Montreal poutine

 

 

So it's late and you've had a long day exploring the city, discovering the français-side of eastern Canada and realising your half-remembered school-days French that you thought would see you through is no match for the heavily-accented Quebeçoise that the locals rapidly chatter. But no matter, everyone speaks some kind of English anyway, so after hitting the Pointe-à-Callière museum and marvelling over the cool history-of-the-city film and maybe bumping over the cobbles of the old town on a bixi share-bike or snowshoeing in the Mont Royal park during winter, you hit the Dieu du Ciel microbrew pub. Talked to the locals. Had a pint or two... or three of whatever the bar guy recommended. And now you're hungry and a little tipsy and you've got a big day planned tomorrow and if you're not mistaken, there's a hangover in the post, so what to do? One word: poutine.

 

There's a reason why the eastern Canadians have a fiercesome party reputation. Look at the Winter Carnival in Quebec City for instance, a month of festivities, late nights and outdoor dance parties all in sub-zero temperatures, fuelled only by exuberance and a few belts of an unholy brew called Caribou; mulled wine spiked with brandy or vodka or more likely, both. Then back to Montreal, a city with 108 different festivals  each year, how do they find the energy to keep going in winter temperatures that would make most of us crawl into a cave and hibernate? Again, the answer: poutine.

 

What is it? Well, it's a devilish melange of french fries, gravy and curd cheese; and before you recoil in horror, trust me, it is delicious beyond words and has the heroic super-power of blasting away any hangover, leaving you fresh as a daisy to play the next day.  For a poutine to be authentic the gravy needs to be made from scratch from roasted bones to give it depth and it needs to be thin enough to trickle through to the bottom layer of the fries - which need to be crispy on the outside and soft on the inside. Finally, the curd cheese needs to 'squeak' when you bite into it. Again, trust me; squeaky cheese is so much better than it sounds. Only when those three elements combine will you have a true poutine.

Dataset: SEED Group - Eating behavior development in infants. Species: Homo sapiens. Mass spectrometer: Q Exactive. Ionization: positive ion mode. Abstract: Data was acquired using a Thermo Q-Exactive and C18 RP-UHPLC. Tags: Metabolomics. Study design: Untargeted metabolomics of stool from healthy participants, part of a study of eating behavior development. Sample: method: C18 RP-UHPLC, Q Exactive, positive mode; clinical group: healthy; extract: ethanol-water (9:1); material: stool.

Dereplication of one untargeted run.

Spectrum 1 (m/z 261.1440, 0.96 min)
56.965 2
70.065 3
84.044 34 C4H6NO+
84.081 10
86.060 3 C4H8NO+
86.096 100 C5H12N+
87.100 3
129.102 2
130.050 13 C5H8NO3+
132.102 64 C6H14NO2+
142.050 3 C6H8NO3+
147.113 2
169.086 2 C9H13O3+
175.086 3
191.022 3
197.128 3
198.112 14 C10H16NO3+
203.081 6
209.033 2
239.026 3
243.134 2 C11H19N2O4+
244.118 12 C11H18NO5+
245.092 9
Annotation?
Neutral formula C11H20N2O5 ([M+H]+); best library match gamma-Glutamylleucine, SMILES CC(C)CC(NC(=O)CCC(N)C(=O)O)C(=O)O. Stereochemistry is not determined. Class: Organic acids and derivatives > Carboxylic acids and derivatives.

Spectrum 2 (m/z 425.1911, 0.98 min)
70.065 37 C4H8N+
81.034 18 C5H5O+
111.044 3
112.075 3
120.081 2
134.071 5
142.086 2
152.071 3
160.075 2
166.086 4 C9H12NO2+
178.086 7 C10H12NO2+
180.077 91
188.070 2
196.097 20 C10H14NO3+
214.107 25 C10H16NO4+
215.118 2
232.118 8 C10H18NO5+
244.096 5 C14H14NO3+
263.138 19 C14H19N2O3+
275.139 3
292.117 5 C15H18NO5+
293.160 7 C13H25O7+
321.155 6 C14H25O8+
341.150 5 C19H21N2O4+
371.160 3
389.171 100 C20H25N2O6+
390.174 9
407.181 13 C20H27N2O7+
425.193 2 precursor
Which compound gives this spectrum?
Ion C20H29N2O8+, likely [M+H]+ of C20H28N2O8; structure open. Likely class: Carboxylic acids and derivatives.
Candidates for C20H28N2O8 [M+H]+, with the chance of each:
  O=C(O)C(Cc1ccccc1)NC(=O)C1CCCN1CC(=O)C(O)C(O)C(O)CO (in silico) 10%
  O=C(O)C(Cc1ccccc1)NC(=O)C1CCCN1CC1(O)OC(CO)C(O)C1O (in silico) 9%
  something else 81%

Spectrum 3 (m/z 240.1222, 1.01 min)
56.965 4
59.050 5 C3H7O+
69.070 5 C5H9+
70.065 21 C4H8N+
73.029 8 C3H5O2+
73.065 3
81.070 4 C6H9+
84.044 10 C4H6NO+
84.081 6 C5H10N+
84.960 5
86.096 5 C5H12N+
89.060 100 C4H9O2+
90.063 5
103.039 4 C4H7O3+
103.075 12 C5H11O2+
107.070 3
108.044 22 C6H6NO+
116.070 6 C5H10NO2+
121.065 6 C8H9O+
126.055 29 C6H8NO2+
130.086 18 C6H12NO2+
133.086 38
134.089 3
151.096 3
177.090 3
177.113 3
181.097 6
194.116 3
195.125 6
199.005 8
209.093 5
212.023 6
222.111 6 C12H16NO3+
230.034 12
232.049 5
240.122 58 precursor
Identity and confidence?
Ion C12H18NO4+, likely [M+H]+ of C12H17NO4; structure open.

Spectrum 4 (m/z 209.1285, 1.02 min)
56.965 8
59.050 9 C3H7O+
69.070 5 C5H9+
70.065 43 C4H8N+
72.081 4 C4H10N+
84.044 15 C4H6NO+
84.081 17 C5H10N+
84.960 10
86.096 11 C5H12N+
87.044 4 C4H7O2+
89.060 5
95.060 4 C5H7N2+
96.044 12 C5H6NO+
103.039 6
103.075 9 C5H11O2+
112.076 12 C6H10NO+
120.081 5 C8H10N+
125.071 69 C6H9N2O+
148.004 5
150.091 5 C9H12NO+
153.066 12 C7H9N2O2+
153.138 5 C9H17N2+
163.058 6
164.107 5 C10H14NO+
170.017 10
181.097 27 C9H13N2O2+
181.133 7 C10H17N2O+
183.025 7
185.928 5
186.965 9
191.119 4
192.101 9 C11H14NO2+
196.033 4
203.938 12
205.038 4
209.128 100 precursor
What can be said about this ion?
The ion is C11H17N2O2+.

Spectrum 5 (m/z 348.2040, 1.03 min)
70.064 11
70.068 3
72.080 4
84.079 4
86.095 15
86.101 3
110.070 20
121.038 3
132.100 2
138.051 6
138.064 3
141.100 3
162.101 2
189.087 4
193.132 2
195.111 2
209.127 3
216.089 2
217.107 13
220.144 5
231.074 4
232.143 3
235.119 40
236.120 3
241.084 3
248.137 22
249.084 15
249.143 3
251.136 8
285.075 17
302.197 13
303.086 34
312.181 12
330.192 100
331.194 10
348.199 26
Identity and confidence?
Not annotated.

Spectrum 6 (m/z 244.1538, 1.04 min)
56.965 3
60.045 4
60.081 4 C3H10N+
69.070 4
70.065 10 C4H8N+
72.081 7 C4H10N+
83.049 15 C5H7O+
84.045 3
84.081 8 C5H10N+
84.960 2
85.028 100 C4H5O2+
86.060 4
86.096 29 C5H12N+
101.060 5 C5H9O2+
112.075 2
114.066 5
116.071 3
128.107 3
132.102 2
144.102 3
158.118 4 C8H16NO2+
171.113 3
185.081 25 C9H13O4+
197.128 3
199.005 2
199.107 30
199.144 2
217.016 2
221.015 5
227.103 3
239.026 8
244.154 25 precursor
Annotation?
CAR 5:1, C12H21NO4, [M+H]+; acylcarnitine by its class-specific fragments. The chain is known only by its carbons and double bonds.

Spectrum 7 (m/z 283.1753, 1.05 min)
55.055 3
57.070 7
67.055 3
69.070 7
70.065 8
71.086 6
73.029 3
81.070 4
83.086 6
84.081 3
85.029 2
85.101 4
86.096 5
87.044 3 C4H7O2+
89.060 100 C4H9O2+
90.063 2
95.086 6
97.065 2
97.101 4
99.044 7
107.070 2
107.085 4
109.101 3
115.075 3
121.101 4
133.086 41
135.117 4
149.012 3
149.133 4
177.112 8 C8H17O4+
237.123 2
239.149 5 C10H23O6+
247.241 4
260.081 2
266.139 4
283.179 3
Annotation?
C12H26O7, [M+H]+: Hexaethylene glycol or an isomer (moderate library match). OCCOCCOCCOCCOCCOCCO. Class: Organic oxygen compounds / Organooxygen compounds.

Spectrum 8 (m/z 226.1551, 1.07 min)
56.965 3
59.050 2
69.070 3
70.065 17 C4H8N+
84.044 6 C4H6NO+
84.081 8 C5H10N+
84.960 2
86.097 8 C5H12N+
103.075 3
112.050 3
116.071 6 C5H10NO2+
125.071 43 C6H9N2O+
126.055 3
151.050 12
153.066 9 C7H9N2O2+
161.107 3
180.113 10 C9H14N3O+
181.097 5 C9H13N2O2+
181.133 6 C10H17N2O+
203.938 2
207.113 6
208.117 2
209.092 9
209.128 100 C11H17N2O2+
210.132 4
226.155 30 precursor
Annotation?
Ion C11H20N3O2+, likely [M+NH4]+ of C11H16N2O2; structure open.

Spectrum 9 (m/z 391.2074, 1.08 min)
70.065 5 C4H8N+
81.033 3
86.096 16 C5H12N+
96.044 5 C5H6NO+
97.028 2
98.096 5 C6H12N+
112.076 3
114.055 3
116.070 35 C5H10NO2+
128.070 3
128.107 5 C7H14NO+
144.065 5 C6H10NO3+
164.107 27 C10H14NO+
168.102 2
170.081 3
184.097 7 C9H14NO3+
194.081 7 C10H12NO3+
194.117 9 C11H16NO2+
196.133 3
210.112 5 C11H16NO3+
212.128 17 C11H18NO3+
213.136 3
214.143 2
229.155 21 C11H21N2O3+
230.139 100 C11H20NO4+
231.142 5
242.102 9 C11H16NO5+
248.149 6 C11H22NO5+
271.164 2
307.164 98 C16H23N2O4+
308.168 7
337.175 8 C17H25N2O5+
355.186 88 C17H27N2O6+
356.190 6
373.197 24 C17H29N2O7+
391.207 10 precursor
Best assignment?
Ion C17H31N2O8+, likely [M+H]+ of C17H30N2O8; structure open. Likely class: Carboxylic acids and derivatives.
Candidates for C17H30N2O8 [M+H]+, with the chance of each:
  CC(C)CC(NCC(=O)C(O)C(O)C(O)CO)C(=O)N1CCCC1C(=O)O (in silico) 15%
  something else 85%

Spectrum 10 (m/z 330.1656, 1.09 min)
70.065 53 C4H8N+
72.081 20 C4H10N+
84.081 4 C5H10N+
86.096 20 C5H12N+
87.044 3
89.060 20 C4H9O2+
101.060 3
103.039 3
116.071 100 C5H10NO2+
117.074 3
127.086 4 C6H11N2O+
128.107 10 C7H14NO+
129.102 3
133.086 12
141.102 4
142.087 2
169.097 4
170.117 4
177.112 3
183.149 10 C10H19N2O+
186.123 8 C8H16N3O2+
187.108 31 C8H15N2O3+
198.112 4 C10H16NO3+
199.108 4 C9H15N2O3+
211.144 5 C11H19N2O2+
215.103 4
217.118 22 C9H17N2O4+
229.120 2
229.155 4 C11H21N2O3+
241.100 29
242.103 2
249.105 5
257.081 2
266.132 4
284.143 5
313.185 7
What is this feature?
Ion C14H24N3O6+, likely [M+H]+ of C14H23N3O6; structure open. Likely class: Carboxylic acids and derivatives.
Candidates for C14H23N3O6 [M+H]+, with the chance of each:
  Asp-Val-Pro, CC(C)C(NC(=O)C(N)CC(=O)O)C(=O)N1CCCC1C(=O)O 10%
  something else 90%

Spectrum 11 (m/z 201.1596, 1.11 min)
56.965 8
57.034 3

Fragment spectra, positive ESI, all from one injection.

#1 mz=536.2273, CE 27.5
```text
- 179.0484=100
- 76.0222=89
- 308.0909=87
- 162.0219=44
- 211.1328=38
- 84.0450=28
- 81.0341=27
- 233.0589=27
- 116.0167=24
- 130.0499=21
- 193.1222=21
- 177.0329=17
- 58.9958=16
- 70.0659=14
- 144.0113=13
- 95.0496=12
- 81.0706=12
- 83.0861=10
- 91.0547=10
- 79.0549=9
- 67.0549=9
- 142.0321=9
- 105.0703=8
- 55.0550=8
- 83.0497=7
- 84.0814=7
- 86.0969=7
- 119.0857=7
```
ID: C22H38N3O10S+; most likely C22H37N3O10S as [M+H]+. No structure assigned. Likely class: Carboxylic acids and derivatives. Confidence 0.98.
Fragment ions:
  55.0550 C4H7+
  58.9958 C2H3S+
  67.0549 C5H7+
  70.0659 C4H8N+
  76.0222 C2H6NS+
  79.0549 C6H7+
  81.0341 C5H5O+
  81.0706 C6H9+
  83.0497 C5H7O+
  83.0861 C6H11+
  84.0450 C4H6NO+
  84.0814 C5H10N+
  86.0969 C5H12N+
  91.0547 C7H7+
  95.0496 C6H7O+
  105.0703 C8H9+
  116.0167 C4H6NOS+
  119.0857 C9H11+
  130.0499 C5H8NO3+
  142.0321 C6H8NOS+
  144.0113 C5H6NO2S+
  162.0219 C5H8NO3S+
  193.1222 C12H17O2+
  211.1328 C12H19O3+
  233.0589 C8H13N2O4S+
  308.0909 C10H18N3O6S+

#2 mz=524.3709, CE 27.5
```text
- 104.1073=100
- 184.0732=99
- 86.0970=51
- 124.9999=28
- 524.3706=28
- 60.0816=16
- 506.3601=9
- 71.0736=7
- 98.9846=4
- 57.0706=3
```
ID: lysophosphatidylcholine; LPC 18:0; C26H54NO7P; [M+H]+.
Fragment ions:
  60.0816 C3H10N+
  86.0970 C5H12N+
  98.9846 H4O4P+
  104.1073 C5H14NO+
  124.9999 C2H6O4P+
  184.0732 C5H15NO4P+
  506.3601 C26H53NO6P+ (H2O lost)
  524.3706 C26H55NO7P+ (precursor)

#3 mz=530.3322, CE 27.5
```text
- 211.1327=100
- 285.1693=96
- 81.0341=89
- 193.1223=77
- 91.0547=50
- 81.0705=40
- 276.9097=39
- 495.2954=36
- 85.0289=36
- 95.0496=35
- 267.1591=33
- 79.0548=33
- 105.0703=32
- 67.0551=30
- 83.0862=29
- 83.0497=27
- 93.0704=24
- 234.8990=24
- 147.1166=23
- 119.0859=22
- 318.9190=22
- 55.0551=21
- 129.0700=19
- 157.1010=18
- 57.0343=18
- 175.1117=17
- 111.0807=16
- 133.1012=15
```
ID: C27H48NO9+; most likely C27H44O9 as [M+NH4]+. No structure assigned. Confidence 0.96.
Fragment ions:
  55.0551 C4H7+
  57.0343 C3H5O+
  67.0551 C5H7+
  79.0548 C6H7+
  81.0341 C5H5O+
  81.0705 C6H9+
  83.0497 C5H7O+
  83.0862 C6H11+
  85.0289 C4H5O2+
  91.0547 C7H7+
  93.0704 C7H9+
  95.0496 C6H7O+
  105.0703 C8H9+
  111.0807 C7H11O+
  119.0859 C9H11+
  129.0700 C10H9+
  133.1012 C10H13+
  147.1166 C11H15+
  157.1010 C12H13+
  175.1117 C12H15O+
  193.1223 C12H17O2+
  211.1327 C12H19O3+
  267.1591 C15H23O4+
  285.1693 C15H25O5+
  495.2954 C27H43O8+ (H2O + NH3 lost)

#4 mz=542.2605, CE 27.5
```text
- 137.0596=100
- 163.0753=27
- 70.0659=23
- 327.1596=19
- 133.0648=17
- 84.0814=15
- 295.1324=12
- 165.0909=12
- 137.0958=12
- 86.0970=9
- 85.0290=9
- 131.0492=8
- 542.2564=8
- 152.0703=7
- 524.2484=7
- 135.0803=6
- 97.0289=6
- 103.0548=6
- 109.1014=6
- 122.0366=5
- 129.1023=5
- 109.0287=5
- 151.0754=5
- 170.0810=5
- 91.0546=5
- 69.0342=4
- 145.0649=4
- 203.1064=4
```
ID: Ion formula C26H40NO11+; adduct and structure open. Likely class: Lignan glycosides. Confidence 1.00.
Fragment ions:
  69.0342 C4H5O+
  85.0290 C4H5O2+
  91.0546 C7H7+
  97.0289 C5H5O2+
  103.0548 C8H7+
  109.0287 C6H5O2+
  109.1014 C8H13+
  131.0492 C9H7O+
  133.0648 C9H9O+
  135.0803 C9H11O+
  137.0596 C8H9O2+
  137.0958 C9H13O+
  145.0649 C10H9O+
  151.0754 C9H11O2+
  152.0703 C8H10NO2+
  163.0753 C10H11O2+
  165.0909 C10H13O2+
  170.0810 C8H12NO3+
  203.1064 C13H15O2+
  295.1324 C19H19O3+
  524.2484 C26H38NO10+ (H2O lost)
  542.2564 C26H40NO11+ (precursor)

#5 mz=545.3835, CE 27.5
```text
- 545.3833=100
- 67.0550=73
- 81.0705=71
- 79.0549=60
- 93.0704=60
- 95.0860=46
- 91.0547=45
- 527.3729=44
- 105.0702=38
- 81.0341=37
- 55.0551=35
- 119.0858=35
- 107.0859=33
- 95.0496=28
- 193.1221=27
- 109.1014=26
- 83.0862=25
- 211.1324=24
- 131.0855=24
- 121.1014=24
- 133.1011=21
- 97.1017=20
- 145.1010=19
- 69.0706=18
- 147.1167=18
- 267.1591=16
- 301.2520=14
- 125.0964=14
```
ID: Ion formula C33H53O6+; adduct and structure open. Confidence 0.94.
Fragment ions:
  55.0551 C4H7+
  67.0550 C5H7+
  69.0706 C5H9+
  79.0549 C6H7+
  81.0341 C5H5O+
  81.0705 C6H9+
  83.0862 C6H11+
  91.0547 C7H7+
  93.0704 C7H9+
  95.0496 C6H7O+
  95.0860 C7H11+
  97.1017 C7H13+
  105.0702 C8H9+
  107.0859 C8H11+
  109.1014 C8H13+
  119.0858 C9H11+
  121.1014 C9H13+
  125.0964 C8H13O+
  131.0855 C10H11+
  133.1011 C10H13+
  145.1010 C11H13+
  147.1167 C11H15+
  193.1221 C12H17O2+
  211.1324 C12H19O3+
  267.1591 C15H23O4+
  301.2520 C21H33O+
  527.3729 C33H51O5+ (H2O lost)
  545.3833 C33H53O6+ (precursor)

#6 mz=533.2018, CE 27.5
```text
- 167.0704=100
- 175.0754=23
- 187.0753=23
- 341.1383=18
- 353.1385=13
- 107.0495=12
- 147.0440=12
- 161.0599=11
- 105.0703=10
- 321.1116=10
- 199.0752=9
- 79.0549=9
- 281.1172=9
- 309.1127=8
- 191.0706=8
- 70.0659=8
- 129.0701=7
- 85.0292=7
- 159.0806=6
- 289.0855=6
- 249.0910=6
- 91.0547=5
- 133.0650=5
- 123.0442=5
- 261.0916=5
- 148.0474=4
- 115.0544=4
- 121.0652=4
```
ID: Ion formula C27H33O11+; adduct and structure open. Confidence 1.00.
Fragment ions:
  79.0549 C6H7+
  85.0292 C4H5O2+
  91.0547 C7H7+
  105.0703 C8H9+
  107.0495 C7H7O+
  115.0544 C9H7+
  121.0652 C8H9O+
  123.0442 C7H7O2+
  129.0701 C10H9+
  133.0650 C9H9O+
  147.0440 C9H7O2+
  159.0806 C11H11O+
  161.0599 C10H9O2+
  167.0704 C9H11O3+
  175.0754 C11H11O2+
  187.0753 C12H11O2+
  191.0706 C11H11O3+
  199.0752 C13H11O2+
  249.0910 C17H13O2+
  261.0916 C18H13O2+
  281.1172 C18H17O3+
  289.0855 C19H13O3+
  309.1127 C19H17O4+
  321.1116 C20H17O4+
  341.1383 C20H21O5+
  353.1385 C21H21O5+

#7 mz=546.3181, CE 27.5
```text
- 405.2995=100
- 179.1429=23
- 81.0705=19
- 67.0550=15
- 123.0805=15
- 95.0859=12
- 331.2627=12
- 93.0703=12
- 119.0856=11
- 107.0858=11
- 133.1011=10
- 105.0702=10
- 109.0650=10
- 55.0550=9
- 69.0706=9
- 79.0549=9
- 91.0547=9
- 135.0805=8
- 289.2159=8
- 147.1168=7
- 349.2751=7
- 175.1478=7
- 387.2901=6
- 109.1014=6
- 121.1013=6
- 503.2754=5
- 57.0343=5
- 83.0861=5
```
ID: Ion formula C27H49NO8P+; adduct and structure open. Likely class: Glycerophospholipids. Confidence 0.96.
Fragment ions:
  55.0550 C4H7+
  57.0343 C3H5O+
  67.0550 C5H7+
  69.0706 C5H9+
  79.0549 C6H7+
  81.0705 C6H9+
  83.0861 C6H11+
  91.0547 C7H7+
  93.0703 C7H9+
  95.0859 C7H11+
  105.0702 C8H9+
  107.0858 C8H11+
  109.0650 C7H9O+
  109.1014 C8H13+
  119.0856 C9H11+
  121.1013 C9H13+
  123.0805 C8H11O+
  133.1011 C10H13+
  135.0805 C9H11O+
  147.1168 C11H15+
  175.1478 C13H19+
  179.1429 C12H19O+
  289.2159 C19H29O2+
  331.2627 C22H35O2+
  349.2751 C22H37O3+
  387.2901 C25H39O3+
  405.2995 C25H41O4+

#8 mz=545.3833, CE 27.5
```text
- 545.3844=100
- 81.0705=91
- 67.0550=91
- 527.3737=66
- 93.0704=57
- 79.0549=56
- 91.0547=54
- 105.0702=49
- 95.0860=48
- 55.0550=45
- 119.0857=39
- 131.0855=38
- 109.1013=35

So where to go to taste this life-saving carb fest? Well, you could keep it classy and hop to Au Pied de Cochon for their famous foie gras-topped version, but hey, it's late and you're a little broke, so keep it classic instead and make for the locals' favourite, La Banquise. A place of a million up-all-night tales, this is where you'll get to make a story of your own. Open 24 hours, serving up heaped plates of steaming, squeaky poutine; there are 28 different varieties from the T-Rex with a meaty mix of ground beef, pepperoni, bacon and hot dog sausages to the excellent L'Obelix which comes with local smoked meat. Stay late, mop up that gravy and join in with the discussions around you, or just chow down and enjoy the atmosphere. Go home with the dawn, safe in the knowledge that you'll feel great when you (eventually) wake up...

 

Find out more: Tourism Montreal 

You can stop in Montreal with the Discoverer RTW

 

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